So we have the chickenpox vaccine with it's potential to increase shingles in the older generation and those of the younger who experience wild chickenpox, but also the expectation that it will decrease shingles in the long run as those who had only the vaccine and not wild chickenpox are believed to be less likely to develop shingles.  We also have the shingles vaccine which certainly will decrease shingles risk for those who get it, perhaps to a greater extent even than widespread use of the cp vaccine could raise it.  How does it all balance out?  I'm not really sure.  There is a lot of wait and see going on, which coupled with concerns that immunity might not be lifelong without regular exposure to cp makes chickenpox the one vax I was really iffy about, and I'm still not sure whether it is good for society as a whole or not.  

 

I vaccinate primarily for the protection of my children but also with a secondary reason of keeping them from spreading disease thus protecting other people too.  With the chcikenpox vax, I ended up that getting them the vax was both the best option for trying to protect them from both chickenpox and shingles, and so, in a society where risk of shingles may be rising, giving them that protection was more important than trying to protect myself from shingles by letting them get sick with chickenpox to boost my own immunity.  This is something that I find rather strange about this conversation, that people who are solidly against even mentioning herd immunity or protecting anyone else beyond the child in question as even being mentioned as a reason for vaccinating that child think others should be letting our kids get sick in order to lower our own risk of shingles.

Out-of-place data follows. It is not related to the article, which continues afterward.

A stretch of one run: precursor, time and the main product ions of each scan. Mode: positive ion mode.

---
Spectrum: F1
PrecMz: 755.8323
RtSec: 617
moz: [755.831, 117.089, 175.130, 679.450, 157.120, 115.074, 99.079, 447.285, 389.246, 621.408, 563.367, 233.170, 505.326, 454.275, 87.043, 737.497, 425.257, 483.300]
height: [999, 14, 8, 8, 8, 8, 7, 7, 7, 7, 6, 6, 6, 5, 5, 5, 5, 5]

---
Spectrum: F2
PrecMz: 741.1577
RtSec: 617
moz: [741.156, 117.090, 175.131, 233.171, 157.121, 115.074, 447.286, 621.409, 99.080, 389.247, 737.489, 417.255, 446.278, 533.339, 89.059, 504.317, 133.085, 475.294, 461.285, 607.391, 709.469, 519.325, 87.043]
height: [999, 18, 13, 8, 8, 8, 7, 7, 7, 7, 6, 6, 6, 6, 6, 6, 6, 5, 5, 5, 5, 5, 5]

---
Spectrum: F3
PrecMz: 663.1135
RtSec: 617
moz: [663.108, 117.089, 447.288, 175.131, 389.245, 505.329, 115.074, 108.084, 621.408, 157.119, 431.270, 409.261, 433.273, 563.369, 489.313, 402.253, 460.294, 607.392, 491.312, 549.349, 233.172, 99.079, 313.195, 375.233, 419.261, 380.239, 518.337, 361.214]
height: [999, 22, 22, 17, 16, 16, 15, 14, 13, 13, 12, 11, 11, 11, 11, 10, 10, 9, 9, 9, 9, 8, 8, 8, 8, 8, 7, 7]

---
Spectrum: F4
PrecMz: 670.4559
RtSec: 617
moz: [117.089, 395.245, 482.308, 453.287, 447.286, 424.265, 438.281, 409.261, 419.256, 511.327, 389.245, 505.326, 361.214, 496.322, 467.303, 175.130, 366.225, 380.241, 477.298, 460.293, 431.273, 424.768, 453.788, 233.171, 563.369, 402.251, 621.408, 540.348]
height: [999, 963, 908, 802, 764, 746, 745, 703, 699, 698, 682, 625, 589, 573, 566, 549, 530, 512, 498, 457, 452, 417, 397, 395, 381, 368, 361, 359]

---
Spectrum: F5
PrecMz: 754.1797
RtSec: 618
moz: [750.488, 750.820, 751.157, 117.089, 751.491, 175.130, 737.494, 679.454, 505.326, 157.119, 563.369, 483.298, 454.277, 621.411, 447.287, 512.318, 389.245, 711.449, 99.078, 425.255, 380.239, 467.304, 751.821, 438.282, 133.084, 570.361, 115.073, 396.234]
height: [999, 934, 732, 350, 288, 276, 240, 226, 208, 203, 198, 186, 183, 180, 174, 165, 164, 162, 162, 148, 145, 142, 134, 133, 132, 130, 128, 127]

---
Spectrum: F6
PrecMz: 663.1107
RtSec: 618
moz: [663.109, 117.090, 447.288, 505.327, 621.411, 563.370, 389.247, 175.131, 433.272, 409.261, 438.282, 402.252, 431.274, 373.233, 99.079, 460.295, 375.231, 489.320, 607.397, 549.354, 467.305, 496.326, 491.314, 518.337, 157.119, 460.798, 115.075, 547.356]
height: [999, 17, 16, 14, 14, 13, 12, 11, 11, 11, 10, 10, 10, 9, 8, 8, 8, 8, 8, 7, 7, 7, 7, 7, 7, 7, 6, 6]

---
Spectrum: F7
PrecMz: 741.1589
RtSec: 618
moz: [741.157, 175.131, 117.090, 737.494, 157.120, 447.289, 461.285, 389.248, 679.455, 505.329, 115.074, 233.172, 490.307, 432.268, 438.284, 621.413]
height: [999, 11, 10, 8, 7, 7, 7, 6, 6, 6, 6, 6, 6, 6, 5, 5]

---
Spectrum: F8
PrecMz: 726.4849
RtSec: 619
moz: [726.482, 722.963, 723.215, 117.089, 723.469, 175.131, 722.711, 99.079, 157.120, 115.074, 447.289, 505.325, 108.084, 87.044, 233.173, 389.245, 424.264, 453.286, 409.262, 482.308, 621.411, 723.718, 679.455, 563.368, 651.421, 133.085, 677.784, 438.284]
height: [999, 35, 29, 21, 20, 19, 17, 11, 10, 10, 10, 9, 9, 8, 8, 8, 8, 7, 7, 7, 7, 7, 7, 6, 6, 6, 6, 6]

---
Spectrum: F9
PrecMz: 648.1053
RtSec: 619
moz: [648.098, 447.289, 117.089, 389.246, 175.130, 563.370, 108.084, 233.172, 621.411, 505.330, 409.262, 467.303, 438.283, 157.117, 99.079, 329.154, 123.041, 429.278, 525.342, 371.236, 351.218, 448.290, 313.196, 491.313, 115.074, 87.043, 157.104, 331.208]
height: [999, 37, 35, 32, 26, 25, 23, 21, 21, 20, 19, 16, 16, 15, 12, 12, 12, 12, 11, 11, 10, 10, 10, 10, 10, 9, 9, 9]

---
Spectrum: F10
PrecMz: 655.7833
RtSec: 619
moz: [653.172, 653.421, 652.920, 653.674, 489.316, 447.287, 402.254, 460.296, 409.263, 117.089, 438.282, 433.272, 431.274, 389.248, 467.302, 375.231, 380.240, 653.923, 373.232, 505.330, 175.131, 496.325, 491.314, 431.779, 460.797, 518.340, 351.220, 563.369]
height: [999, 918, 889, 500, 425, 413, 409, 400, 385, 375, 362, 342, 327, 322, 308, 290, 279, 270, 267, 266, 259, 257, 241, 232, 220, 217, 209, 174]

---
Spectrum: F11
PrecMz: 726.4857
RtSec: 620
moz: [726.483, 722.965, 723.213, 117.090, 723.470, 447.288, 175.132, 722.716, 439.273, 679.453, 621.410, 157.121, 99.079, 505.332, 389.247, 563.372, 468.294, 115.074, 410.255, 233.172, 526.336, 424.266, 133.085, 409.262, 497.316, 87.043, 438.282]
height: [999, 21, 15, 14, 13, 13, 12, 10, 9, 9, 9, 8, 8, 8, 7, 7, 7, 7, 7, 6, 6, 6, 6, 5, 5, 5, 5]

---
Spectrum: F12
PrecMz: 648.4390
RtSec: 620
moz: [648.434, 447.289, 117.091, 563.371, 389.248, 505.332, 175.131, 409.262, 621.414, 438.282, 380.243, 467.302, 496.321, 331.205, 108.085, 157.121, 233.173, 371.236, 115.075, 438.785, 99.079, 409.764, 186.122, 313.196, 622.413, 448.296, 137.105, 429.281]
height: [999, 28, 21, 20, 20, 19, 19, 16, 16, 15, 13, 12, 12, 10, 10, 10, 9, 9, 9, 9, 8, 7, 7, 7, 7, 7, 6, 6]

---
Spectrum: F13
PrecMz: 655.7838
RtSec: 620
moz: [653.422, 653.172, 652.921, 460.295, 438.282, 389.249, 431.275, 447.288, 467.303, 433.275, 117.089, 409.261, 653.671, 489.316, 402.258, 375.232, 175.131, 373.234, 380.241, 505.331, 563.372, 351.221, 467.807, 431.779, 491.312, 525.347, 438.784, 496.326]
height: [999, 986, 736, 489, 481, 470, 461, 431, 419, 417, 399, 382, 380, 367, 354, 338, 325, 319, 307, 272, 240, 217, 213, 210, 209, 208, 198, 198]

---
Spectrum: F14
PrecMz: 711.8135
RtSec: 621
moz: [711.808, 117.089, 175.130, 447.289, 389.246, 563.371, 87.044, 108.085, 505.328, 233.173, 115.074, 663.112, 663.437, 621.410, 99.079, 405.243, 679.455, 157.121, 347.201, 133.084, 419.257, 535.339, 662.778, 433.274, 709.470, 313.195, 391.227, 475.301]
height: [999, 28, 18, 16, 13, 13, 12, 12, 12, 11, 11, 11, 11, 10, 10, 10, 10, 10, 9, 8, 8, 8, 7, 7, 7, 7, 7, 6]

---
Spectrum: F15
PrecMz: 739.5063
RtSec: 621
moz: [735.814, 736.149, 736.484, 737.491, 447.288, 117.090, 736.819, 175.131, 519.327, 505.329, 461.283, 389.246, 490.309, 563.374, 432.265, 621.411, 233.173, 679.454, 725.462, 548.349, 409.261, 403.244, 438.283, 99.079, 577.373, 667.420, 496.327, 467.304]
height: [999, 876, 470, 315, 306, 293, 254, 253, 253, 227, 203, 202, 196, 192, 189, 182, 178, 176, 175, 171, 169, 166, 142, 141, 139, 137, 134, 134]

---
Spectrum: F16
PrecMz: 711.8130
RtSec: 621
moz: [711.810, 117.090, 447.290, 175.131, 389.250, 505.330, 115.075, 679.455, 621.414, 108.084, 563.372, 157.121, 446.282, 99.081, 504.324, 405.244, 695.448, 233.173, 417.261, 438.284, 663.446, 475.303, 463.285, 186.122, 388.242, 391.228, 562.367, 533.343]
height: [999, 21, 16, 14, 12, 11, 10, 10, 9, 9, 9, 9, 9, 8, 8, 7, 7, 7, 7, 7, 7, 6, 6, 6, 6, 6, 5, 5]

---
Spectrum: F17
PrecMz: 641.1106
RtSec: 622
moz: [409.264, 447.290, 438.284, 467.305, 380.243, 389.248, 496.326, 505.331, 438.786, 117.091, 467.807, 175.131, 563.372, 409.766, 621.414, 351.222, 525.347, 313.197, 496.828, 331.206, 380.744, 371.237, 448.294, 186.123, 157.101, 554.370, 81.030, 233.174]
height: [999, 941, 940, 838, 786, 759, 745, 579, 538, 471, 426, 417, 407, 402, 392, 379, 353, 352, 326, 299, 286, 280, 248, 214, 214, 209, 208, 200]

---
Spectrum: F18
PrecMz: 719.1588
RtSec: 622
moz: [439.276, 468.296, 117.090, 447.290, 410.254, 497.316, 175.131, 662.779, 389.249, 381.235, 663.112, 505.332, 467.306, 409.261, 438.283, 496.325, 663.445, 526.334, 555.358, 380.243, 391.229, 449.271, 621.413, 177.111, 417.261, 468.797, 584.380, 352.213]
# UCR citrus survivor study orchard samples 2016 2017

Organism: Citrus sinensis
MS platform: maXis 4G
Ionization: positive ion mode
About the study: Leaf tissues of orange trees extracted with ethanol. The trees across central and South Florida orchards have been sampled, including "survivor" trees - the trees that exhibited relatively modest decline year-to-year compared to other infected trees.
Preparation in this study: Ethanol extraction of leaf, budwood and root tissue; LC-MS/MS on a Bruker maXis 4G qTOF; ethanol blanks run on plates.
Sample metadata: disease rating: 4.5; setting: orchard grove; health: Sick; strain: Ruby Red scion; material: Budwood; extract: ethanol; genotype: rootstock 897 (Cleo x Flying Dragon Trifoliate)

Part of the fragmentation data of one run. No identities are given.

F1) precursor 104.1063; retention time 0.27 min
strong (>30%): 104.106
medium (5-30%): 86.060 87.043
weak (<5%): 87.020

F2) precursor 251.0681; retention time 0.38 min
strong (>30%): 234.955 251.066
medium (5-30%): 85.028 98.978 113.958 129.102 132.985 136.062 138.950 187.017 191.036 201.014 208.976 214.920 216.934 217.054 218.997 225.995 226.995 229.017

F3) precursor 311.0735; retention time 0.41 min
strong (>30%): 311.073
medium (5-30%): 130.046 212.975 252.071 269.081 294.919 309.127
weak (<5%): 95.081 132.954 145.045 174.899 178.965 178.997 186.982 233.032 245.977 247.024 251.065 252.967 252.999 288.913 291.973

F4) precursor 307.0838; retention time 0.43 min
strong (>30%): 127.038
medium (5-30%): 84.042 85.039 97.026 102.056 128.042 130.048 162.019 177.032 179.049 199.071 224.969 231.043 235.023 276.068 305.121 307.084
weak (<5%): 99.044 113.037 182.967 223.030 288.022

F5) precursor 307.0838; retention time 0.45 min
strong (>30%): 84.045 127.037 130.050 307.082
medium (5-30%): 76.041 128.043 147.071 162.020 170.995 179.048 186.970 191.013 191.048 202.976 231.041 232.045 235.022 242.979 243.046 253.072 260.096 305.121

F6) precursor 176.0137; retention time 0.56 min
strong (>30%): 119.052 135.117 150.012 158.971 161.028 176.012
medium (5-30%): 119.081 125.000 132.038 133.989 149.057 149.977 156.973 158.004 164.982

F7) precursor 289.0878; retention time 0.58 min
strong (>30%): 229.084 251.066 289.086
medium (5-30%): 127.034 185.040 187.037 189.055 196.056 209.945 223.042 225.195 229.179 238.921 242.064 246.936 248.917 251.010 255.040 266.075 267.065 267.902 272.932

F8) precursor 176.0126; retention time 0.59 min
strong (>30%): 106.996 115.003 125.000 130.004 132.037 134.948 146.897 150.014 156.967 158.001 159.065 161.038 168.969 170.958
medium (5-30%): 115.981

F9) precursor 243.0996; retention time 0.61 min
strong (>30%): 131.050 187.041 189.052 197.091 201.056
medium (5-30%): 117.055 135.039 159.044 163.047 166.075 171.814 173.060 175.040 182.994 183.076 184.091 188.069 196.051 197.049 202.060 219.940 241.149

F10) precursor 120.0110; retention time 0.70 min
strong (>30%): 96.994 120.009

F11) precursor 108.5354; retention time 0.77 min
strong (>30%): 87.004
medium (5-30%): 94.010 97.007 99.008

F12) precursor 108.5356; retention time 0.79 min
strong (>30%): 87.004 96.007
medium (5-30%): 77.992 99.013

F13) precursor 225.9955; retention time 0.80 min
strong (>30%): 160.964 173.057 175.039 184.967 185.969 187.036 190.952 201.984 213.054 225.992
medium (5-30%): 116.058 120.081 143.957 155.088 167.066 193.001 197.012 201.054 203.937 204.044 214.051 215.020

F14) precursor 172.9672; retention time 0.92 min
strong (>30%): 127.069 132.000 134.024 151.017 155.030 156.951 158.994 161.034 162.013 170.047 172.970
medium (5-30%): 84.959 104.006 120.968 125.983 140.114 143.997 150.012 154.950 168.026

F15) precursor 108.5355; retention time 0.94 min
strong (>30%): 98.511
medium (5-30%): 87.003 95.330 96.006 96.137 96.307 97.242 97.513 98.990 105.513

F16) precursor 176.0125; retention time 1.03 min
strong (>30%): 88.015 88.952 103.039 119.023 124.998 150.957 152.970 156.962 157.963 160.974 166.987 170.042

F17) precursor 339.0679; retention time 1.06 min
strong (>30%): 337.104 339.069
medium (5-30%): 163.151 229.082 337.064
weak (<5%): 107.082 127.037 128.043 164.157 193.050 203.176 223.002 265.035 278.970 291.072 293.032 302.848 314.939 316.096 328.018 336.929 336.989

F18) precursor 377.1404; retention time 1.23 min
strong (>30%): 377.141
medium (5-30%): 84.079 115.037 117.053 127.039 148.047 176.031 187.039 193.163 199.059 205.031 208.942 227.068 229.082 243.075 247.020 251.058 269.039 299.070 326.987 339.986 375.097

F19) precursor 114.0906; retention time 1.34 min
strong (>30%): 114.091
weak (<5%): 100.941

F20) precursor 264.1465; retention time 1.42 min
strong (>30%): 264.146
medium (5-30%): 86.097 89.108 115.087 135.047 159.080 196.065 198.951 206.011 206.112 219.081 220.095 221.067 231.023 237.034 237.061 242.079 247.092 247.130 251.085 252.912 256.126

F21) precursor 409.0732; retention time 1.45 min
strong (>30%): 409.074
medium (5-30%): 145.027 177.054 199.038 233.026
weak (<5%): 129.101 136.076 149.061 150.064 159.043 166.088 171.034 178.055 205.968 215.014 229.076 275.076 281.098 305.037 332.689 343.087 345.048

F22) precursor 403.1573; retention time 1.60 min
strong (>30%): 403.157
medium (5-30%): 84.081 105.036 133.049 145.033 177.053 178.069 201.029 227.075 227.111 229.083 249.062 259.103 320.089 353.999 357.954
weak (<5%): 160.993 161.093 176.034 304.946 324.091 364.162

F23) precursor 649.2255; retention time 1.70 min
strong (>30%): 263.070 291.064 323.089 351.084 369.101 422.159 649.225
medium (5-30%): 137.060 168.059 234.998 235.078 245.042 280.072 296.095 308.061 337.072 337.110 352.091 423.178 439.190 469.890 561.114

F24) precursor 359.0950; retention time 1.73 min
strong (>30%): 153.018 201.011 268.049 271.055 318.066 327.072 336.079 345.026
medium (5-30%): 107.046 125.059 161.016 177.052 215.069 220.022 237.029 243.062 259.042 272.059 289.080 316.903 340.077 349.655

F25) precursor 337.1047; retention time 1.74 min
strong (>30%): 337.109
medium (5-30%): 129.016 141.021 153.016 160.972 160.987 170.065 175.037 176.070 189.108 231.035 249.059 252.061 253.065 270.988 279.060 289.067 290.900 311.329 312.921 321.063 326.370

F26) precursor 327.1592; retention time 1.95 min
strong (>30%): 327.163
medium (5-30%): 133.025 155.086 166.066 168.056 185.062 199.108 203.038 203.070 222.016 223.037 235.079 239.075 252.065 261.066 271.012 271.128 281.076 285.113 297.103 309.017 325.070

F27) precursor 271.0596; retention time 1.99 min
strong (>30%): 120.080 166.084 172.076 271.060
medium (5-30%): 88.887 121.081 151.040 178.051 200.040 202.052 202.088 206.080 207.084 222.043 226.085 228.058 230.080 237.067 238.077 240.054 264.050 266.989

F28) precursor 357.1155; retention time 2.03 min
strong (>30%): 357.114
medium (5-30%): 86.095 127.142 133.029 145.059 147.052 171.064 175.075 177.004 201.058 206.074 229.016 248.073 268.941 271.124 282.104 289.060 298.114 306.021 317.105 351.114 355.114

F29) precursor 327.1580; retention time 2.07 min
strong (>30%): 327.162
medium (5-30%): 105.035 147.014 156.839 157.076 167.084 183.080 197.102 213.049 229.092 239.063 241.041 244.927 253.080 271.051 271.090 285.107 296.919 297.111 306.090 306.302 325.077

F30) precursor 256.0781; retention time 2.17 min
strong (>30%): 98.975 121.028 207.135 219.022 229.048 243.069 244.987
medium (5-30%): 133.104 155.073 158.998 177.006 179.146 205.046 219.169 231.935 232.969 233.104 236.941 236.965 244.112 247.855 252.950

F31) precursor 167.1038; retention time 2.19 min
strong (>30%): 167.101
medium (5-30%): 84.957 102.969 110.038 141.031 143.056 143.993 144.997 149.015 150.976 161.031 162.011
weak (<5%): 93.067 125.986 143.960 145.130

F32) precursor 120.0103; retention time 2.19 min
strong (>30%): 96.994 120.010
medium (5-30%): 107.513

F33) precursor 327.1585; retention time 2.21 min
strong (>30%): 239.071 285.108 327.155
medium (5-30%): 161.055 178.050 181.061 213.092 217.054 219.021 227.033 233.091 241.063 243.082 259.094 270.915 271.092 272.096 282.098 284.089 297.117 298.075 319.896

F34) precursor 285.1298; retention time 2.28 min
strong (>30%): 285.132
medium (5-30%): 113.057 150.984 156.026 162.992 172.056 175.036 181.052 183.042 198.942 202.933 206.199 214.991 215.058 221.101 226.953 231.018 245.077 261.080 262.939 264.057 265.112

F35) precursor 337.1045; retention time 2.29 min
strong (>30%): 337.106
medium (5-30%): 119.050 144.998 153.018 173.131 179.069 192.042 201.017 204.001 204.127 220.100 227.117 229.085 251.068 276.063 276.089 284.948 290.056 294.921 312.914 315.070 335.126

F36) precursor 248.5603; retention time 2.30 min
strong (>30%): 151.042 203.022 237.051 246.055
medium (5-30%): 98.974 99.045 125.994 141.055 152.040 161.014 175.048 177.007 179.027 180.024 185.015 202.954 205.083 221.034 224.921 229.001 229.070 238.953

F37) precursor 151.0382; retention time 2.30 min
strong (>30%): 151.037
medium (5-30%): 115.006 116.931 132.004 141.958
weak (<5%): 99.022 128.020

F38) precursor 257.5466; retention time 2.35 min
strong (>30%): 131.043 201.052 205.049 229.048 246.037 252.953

Why is it wrong to vax a child to maintain herd immunity, but okay to let them get sick so they can act as a natural booster against shingles to the rest of us?  And yes, most healthy, well fed children recover just fine, but not 100%, and some have a really awful time of it, or, in rare cases, long term complications.  That is another thing, why is a very rare adverse event only of concern when it may have been caused by a vaccine, and then it is a big deal?  But a rare complication of a disease is dismissed without a second thought because it is rare so probably won't happen to you, not worth worrying about it at all, anyone who bothers to mention the potential at all is just using nasty scare tactics?